Blended learning: the best of both worlds
Posted by Susannah Harrison on August 24, 2018
Going digital allows you to expand the reach of your training while lowering the investment of time and money. For some areas of learning however, it just can’t replace face-to-face interaction. This is why a blended learning strategy is the best approach for all kinds of training needs.
Blended learning is an education process that combines face-to-face, instructor-led teaching with digital training elements. A digital course can cater for independent work elements such as rote learning. This leaves more time for interaction and practical activity in face-to-face tutorials.
Students may be asked to complete a virtual lesson before a face-to-face one. Having an introduction to the concepts makes classroom teaching more profitable because there’s already a level of understanding to go from. They can then use another online task after the lesson to consolidate what they have learned.
Creating and launching learning materials online is simple with a good learning management system. Your users can log onto their own accounts to access virtual lessons, their own records of achievement and any extra materials in one place. You can also access data on their progress and manage your courses through your own login.
How is blended learning being applied?
A language course is a good example of this. The student can use an online learning course to memorise vocabulary and grammar rules outside the classroom, so that the teacher can devote more face-to-face teaching time to conversation practice. Formal educators are increasingly taking up this approach, with apps and sites such as Duolingo and Quizlet making up a part of the syllabus in schools.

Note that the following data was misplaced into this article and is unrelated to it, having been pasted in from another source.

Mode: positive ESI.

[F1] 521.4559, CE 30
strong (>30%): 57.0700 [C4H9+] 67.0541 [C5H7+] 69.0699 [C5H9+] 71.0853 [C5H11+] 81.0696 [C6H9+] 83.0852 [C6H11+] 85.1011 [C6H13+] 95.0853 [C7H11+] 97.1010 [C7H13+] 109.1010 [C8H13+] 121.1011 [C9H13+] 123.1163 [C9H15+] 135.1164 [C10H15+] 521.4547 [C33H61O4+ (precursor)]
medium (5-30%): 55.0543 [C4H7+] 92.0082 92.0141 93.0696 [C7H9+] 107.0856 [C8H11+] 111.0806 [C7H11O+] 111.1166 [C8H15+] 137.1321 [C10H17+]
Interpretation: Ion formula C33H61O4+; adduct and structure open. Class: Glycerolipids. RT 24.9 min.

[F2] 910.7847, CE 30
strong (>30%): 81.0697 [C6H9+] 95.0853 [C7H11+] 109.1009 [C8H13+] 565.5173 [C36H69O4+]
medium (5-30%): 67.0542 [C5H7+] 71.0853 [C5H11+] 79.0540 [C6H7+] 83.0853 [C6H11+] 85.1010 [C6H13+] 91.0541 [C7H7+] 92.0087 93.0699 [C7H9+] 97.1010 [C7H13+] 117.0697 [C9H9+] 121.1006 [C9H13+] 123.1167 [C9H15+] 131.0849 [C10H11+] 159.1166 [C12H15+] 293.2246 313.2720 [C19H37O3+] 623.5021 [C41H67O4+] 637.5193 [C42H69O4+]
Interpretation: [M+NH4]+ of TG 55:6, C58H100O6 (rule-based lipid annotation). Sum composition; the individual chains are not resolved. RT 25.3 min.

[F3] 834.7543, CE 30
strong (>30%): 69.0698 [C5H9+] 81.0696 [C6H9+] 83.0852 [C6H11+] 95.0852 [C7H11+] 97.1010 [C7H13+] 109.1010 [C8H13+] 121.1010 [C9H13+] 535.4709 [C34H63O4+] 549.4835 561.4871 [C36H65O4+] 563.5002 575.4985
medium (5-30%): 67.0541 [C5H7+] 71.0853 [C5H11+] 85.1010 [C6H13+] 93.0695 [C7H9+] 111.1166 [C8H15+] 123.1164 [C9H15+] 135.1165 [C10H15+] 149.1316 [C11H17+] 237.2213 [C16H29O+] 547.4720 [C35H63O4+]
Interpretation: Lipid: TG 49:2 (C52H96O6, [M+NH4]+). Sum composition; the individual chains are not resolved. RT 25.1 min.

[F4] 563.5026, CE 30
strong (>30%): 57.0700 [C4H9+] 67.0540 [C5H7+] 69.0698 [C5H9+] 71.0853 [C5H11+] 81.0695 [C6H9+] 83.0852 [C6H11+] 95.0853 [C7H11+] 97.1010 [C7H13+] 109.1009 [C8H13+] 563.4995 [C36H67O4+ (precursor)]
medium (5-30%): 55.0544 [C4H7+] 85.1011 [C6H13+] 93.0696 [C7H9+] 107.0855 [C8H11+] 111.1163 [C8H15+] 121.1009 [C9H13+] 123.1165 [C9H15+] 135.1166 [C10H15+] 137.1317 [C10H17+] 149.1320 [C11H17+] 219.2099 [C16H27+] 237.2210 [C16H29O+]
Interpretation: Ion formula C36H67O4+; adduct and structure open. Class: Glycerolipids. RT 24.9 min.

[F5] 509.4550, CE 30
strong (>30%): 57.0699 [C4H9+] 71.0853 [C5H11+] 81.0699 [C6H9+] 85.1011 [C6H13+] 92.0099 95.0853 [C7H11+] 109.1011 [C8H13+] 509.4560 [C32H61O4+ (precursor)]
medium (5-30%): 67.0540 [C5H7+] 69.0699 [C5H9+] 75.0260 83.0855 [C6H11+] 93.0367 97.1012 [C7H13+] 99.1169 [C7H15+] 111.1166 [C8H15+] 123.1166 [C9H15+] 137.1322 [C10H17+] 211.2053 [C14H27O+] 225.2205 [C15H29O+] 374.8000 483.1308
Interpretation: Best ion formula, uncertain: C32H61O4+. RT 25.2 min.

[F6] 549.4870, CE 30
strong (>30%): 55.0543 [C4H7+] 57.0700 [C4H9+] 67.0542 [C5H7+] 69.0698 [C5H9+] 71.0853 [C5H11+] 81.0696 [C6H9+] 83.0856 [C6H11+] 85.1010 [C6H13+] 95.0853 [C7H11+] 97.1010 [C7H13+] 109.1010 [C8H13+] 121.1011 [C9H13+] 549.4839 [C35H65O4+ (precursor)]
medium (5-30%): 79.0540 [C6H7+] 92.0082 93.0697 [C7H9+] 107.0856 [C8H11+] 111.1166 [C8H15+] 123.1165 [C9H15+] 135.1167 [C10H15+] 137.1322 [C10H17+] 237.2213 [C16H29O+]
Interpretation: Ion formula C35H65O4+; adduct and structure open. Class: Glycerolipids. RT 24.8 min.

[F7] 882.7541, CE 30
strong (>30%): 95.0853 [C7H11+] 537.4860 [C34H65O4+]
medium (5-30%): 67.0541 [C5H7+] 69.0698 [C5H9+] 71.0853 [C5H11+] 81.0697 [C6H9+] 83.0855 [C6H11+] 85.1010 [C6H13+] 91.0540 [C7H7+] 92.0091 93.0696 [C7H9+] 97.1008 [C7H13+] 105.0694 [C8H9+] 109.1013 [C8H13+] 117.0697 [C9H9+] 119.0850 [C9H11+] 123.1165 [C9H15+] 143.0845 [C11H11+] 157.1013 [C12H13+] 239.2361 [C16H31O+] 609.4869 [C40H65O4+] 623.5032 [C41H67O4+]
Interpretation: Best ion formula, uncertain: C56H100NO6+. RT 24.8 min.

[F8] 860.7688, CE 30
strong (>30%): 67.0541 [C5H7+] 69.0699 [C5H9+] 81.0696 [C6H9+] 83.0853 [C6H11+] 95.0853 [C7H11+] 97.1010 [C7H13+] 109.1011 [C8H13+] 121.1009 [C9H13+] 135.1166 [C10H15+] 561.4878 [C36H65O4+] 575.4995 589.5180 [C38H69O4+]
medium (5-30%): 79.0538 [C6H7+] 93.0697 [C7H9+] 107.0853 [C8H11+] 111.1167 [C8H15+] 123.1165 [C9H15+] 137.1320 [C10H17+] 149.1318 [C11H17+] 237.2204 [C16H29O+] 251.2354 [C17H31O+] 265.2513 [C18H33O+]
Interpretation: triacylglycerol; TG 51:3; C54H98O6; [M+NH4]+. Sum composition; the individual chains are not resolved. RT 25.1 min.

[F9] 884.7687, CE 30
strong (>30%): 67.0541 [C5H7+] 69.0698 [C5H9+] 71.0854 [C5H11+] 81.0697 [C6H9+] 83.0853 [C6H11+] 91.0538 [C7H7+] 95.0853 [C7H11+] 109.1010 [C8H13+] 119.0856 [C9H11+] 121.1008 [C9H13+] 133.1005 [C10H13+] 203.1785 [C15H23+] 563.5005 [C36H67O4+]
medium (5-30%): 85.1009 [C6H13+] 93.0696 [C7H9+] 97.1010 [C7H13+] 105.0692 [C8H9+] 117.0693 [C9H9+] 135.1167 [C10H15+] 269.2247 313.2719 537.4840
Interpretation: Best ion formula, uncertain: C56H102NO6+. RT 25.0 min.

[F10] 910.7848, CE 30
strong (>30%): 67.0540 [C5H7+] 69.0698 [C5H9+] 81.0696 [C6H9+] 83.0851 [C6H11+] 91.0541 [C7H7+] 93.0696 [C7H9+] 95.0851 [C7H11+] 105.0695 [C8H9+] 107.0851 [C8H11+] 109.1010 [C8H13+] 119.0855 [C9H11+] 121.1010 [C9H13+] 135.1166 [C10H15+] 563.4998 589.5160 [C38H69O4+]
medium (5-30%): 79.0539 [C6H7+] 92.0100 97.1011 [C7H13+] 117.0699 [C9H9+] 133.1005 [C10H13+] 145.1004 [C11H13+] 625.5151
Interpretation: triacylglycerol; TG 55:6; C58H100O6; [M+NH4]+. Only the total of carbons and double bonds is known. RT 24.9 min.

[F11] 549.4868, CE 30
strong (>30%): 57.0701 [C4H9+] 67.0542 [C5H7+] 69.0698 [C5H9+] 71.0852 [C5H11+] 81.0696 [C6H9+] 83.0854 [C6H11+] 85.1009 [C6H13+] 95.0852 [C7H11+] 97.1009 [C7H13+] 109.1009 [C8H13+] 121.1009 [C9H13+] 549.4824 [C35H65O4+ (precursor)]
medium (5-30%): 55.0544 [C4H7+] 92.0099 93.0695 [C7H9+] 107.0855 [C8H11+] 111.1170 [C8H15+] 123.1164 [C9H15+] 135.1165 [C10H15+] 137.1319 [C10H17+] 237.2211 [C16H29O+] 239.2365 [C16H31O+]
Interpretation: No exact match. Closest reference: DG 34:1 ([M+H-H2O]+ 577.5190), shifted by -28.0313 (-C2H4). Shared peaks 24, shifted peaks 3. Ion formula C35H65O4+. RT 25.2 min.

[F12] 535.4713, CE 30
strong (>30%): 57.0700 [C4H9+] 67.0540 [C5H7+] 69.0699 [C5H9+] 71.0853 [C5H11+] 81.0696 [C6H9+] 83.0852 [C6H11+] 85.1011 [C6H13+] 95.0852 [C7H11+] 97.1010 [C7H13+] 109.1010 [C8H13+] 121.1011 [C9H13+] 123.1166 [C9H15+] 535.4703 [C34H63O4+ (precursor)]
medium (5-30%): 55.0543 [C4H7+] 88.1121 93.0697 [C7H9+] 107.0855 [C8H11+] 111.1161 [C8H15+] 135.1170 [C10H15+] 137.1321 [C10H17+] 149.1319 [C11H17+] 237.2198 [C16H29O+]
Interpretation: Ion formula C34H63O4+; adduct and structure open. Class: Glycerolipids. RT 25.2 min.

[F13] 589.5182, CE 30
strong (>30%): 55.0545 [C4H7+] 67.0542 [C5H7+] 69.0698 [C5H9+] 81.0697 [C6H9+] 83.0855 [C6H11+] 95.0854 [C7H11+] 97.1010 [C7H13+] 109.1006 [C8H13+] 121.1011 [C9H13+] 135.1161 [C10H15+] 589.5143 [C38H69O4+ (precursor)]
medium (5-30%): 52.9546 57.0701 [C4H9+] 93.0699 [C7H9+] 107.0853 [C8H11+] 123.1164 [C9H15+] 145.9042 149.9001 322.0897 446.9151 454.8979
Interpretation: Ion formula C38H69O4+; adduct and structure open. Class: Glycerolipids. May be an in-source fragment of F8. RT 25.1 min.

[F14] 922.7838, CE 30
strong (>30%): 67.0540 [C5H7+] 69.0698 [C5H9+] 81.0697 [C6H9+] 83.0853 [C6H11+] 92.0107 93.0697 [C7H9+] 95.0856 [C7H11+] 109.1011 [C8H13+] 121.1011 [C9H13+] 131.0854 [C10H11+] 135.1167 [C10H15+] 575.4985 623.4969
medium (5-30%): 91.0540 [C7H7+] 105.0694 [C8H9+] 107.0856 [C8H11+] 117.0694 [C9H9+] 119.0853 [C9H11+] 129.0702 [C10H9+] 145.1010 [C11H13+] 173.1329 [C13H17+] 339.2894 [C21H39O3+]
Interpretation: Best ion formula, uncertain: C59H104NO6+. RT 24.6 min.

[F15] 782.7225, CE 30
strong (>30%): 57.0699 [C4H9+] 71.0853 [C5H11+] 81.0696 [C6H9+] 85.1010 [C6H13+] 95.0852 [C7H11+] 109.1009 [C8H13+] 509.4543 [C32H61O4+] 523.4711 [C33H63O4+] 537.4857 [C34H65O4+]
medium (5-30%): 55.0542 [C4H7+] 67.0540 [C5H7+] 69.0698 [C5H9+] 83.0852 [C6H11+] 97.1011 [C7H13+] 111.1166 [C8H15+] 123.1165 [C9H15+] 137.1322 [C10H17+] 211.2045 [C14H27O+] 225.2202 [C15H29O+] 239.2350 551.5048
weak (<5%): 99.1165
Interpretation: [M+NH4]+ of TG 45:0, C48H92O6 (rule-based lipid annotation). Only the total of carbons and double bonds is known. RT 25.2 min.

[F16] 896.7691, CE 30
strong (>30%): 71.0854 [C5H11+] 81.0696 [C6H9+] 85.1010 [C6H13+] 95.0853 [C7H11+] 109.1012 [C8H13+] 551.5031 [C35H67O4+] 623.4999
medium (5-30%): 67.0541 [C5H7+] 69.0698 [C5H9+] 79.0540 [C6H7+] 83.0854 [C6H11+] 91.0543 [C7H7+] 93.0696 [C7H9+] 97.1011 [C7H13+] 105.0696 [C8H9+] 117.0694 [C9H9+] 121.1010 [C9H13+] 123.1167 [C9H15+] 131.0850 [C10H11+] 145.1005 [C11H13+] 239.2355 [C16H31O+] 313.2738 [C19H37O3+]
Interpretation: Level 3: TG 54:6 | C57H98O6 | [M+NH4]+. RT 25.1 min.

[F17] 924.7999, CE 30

Engineering training at Advanced Manufacturing and Engineering (AME) has benefitted from a blended learning approach. Students complete lessons on theory digitally, which leaves more of their contact time for the practical training they can’t access remotely.
Dynamic blended learning
Blended learning makes a wide range of active learning elements – including forums and quizzes – easily available.
Forums are useful for any digital course, but they come into their own when users have met face-to-face first. Communication then feels more natural, and users are comfortable asking each other for advice or opinions. Unlike solely classroom-based discussion however, digital forums provide a more comfortable platform for users who might be shy to speak out in a group. They can also pose questions whenever they occur to them, rather than forgetting them before the next class.
An easy way to gauge learners’ information retention and understanding is through a quiz. Many learners find written tests in silent exam conditions a panic-inducing reminder of school, but online quizzes are different. Users can complete them in a relaxed environment and receive instant feedback. The instructor will also be able to access their students’ results, without the time spent marking. A good approach is to set a short quiz regularly, rather than longer ones which might become a chore.
Finally, having a digital learning platform means that you can provide your learners with all sorts of additional learning materials easily and immediately. Linking them to helpful videos or articles is simple when there is a forum or chat set up already in place, or an easily accessible course home page.
Blended learning makes the time you already spend on face-to-face teaching much more profitable. It also radically increases the range of learning materials you can offer your learners. For more ideas on teaching methods that you can implement digitally, take a look at microlearning and gamification.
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